Abstracts from the 14th International Symposium on NeuroVirology October 25–28, 2016, Toronto, Ontario, Canada


s from the 14th International Symposium on NeuroVirology October 25–28, 2016, Toronto, Ontario, Canada Published online: 27 September 2016 # Journal of NeuroVirology, Inc. 2016 P1 Comparative Modeling of Human Endogenous Retrovirus-K Protease Based on HIV Protease Predicts Efficacy of Protease Inhibitors Rachel Abrams, Richa Tyagi,Wenxue Li, Mario Bianchet, Avindra Nath (corresponding author: rachel.abrams@nih.gov) National Institute of Neurological Disorders and Stroke, National Institutes of Health; Department of Neurology, Johns Hopkins School of Medicine Over the course of human evolution, retroviruses have infected cells of the germ line, allowing the genome of the virus to be passed down from parent to offspring. These human endogenous retroviruses (HERVs) make up about 8 % of the genome; however, in most cases multiple mutations have made them inactive. One of the most recently incorporated (HERV-K); however, has been implicated in the development of amyotrophic lateral sclerosis (ALS). Increased expression of HERV-K viral transcripts was observed in the brains of ALS patients and the expression of HERV-K envelope causes damage to motor neurons in vivo. While there are no treatment options for patients with ALS, in some patients with HIV infection that also display an ALS-like syndrome, antiretroviral drugs can reverse the ALS symptoms. Both HIV and HERV-K utilize an aspartic acid protease to process the viral polyprotein to its active components. To determine if HIV protease inhibitors could inhibit HERV-K protease, HIV protease inhibitors were tested in an in vitro HERVK infection model. The compounds tested had a moderate protective effect; however, were less effective than against HIV infection. To investigate the reason for the level of observed inhibition, similarities and differences between HIV and HERV-K protease were examined. There is no crystal structure of the HERV-K protease available, hence comparative modeling using the sequence alignment with HIV protease was performed. A homology model was generated and refined using the Prime program in the Schrodinger Suites Software package. This model was used to compare the active site of HIV protease with that of HERV-K. It can be seen from the model that while the overall structures of the proteases appear quite similar, changes in the active pocket caused by the few amino acid differences may be sufficient to explain the observed reduction in antiviral activity. P2 Role of ATF6b in HIV-Associated Neurocognitive Disorders Cagla Akay Espinoza, Ping Lin (corresponding author: akayc@upenn.edu) University of Pennsylvania, School of Dental Medicine, Department of Pathology The underlying mechanism of cognitive impairment and b r a i n i n j u r y i n pa t i e n t s w i t h HIV-a s soc i a t ed neurocognitive disorder (HAND) on suppressive antiretroviral therapy are not completely understood. However, synaptic injury, neuronal dysfunction, and damage in these patients are partially driven by immune activation and chronic inflammation in response to soluble factors released by HIV-infected and/or activated macrophages as well as a low level of HIV replication in central nervous system (CNS) reservoirs. A majority of these mediators as J. Neurovirol. (2016) 22 (Suppl 1):S1–S89 DOI 10.1007/s13365-016-0478-8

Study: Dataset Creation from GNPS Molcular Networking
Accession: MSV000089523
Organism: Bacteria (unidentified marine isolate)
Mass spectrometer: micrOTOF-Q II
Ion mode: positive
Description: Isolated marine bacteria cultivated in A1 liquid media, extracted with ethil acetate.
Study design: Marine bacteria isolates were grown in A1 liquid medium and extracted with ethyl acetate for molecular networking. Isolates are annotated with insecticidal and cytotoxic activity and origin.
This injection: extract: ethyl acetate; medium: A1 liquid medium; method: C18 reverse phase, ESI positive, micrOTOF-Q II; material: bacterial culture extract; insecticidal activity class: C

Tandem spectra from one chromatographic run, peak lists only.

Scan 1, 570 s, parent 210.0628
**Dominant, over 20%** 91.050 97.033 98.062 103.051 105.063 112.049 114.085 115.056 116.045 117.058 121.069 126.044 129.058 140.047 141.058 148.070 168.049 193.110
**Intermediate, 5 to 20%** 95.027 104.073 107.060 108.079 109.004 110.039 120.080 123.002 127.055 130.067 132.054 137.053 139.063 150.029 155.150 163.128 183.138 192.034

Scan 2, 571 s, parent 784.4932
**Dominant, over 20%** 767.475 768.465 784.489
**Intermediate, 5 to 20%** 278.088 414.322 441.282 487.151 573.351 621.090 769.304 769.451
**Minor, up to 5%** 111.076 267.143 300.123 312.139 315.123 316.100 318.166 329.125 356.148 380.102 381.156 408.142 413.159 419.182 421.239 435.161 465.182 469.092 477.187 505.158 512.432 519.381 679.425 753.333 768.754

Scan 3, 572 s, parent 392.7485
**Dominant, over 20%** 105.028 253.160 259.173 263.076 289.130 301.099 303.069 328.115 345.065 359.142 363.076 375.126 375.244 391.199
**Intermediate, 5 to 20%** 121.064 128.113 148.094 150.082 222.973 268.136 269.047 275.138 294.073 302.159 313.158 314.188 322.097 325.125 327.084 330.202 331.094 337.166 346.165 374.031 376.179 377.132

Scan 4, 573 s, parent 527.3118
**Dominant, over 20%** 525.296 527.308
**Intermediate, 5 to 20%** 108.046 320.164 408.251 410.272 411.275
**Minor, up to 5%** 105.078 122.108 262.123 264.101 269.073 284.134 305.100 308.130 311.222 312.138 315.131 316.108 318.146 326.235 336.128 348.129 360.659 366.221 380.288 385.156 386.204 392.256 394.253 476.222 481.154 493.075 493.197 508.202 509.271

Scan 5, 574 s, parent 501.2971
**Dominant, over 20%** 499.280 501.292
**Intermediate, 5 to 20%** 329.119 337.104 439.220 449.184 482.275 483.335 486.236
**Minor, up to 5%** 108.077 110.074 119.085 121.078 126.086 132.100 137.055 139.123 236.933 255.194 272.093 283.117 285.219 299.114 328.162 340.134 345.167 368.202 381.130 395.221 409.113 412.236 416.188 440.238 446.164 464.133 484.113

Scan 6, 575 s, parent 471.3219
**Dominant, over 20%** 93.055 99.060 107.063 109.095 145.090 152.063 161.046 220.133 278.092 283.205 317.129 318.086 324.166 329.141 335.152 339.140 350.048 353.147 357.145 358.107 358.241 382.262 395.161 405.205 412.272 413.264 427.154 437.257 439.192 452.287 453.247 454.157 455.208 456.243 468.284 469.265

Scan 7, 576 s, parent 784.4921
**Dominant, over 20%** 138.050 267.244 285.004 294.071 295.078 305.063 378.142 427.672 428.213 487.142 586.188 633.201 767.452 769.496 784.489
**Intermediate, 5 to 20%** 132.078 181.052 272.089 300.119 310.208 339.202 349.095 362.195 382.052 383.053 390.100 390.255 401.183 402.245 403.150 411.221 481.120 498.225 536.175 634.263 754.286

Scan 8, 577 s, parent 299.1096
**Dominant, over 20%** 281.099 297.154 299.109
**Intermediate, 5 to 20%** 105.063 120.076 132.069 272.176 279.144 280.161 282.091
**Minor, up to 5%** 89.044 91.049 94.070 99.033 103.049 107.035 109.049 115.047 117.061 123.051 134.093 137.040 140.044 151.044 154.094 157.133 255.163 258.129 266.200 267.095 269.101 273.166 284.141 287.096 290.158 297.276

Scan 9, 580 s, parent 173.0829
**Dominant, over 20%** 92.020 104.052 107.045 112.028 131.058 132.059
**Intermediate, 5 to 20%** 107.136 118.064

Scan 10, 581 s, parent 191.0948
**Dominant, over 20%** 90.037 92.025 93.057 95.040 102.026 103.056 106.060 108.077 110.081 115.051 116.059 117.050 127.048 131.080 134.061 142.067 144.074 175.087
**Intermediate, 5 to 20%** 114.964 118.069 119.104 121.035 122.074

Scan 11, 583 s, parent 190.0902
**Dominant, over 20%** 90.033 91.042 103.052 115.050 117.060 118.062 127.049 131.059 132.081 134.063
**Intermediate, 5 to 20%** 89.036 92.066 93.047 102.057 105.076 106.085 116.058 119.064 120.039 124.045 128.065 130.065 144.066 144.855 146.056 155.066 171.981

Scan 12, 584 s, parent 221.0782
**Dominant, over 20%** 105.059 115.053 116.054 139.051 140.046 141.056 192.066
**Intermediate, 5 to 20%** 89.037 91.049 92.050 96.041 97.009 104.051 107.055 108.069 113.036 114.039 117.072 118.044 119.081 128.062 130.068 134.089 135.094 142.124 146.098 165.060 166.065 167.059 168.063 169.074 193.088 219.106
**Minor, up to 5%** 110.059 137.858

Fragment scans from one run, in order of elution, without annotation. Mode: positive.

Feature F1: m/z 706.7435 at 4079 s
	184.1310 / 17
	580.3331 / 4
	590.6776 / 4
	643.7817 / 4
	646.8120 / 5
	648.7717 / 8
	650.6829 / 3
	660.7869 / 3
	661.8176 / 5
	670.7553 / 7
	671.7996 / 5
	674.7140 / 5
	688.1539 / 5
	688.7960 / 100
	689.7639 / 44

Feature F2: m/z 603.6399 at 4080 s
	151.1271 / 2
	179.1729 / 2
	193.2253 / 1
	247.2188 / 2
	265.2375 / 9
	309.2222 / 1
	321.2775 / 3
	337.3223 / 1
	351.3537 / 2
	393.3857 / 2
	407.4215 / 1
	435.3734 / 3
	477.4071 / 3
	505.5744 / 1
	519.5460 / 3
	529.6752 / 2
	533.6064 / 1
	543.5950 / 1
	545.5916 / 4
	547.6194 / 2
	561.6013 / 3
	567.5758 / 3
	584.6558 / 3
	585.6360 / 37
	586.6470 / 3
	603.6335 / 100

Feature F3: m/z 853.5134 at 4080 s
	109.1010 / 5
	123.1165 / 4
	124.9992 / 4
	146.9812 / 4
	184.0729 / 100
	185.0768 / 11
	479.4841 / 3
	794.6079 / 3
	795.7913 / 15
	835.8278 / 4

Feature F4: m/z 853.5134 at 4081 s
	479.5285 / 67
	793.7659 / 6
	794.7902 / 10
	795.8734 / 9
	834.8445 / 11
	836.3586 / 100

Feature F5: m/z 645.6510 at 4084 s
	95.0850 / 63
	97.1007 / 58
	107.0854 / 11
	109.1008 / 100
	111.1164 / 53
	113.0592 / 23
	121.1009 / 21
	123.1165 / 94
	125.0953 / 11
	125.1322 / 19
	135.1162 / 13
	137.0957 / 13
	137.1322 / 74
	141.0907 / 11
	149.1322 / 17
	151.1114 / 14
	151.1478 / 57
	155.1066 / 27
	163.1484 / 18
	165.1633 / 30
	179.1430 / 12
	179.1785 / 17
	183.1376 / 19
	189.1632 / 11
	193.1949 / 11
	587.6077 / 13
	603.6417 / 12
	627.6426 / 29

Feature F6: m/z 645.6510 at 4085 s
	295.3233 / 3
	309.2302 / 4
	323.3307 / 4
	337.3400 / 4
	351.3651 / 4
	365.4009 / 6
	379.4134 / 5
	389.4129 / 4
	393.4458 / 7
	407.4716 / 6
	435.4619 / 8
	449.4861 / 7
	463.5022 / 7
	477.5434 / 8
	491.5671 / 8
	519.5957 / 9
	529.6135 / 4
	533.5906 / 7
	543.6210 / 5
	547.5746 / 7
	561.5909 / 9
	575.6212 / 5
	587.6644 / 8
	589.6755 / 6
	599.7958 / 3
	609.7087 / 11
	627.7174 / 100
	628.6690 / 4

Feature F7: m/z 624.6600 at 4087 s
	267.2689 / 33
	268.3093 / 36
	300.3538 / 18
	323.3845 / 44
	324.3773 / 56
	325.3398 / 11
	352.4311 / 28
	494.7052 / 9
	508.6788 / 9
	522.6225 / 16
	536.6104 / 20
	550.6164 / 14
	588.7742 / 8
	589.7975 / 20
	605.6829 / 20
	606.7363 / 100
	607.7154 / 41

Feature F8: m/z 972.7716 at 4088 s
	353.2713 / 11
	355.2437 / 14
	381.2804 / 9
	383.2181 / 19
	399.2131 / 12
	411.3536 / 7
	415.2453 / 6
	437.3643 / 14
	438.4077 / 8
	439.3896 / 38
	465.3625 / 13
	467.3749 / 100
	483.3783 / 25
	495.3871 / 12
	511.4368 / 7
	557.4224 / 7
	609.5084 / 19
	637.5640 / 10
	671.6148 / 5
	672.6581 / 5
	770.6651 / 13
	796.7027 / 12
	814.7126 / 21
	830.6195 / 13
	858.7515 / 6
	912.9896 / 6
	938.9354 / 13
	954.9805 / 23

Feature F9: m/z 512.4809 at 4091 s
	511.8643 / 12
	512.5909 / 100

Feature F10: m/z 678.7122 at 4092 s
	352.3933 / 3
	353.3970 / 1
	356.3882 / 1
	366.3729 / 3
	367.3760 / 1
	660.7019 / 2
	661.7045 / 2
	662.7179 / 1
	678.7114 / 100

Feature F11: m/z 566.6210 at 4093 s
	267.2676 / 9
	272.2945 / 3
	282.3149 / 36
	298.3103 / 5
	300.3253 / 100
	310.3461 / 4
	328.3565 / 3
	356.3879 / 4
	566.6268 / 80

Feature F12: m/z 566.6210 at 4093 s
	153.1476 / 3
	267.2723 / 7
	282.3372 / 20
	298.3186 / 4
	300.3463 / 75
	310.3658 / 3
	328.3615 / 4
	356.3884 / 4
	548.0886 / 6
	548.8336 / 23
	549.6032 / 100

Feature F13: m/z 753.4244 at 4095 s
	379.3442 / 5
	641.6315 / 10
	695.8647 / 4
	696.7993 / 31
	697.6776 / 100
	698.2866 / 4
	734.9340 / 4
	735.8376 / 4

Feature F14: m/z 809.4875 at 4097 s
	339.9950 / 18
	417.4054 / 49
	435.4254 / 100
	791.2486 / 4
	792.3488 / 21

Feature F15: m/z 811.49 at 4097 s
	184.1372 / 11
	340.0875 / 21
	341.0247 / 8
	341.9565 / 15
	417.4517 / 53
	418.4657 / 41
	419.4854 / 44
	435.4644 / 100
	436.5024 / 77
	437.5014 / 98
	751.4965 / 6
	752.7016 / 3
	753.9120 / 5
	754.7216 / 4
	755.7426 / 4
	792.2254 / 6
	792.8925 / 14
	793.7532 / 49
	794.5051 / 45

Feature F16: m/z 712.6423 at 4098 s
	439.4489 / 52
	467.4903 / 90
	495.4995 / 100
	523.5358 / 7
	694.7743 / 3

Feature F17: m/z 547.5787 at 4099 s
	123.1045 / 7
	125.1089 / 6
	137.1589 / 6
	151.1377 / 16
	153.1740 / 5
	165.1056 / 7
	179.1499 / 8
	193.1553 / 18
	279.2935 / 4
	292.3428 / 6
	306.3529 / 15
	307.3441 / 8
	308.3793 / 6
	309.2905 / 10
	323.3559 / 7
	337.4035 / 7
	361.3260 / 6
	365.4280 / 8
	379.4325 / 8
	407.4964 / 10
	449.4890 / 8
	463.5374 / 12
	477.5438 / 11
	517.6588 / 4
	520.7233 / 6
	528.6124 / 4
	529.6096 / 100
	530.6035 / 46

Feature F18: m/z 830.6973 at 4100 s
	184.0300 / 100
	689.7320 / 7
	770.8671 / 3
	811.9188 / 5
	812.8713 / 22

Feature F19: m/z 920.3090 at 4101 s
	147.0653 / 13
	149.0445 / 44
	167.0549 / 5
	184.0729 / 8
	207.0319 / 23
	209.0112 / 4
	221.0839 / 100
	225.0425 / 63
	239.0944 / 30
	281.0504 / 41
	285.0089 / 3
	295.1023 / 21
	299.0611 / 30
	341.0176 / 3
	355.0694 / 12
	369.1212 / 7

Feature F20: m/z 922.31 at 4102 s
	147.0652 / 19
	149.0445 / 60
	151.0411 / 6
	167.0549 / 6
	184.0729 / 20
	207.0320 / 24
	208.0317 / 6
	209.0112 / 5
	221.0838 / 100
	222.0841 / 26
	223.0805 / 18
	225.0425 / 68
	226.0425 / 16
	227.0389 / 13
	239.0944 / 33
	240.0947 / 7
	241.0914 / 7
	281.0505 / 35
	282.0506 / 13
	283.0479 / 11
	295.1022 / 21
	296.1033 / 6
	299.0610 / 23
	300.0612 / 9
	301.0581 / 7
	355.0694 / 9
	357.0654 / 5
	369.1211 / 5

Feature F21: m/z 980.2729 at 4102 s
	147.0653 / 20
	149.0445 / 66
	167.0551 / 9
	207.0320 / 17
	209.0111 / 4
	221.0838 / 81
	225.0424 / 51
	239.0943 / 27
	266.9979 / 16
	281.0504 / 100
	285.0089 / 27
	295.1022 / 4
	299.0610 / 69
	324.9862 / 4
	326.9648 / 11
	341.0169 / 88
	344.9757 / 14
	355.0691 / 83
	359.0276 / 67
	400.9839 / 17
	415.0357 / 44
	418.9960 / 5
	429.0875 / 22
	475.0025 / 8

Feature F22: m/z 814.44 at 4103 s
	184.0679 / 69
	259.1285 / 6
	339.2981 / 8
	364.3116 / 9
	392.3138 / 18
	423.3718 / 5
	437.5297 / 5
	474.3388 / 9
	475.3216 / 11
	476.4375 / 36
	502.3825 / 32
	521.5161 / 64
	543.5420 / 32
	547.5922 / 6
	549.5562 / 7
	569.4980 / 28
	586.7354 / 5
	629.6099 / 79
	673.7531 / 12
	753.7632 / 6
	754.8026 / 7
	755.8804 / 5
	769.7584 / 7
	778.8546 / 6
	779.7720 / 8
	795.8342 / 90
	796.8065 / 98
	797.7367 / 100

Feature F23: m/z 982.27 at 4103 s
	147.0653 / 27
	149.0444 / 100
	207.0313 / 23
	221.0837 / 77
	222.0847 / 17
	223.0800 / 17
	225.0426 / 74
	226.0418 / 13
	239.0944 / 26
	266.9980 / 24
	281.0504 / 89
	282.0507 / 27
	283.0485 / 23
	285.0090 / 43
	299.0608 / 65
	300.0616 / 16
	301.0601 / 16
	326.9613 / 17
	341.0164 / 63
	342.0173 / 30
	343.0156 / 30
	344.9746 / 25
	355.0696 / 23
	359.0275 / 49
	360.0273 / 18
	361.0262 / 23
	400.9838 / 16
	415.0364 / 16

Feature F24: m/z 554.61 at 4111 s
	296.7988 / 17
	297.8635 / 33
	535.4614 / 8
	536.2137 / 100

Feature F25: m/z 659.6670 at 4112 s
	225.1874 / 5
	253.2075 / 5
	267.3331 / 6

DOI: 10.1007/s13365-016-0478-8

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@article{Abrams2016AbstractsFT, title={Abstracts from the 14th International Symposium on NeuroVirology October 25–28, 2016, Toronto, Ontario, Canada}, author={Rachel P. M. Abrams and Richa Tyagi and Wenxue and Mario A Bianchet and Avindra Nath and Cagla Akay Espinoza and Ping Lin}, journal={Journal of NeuroVirology}, year={2016}, volume={22}, pages={1-89} }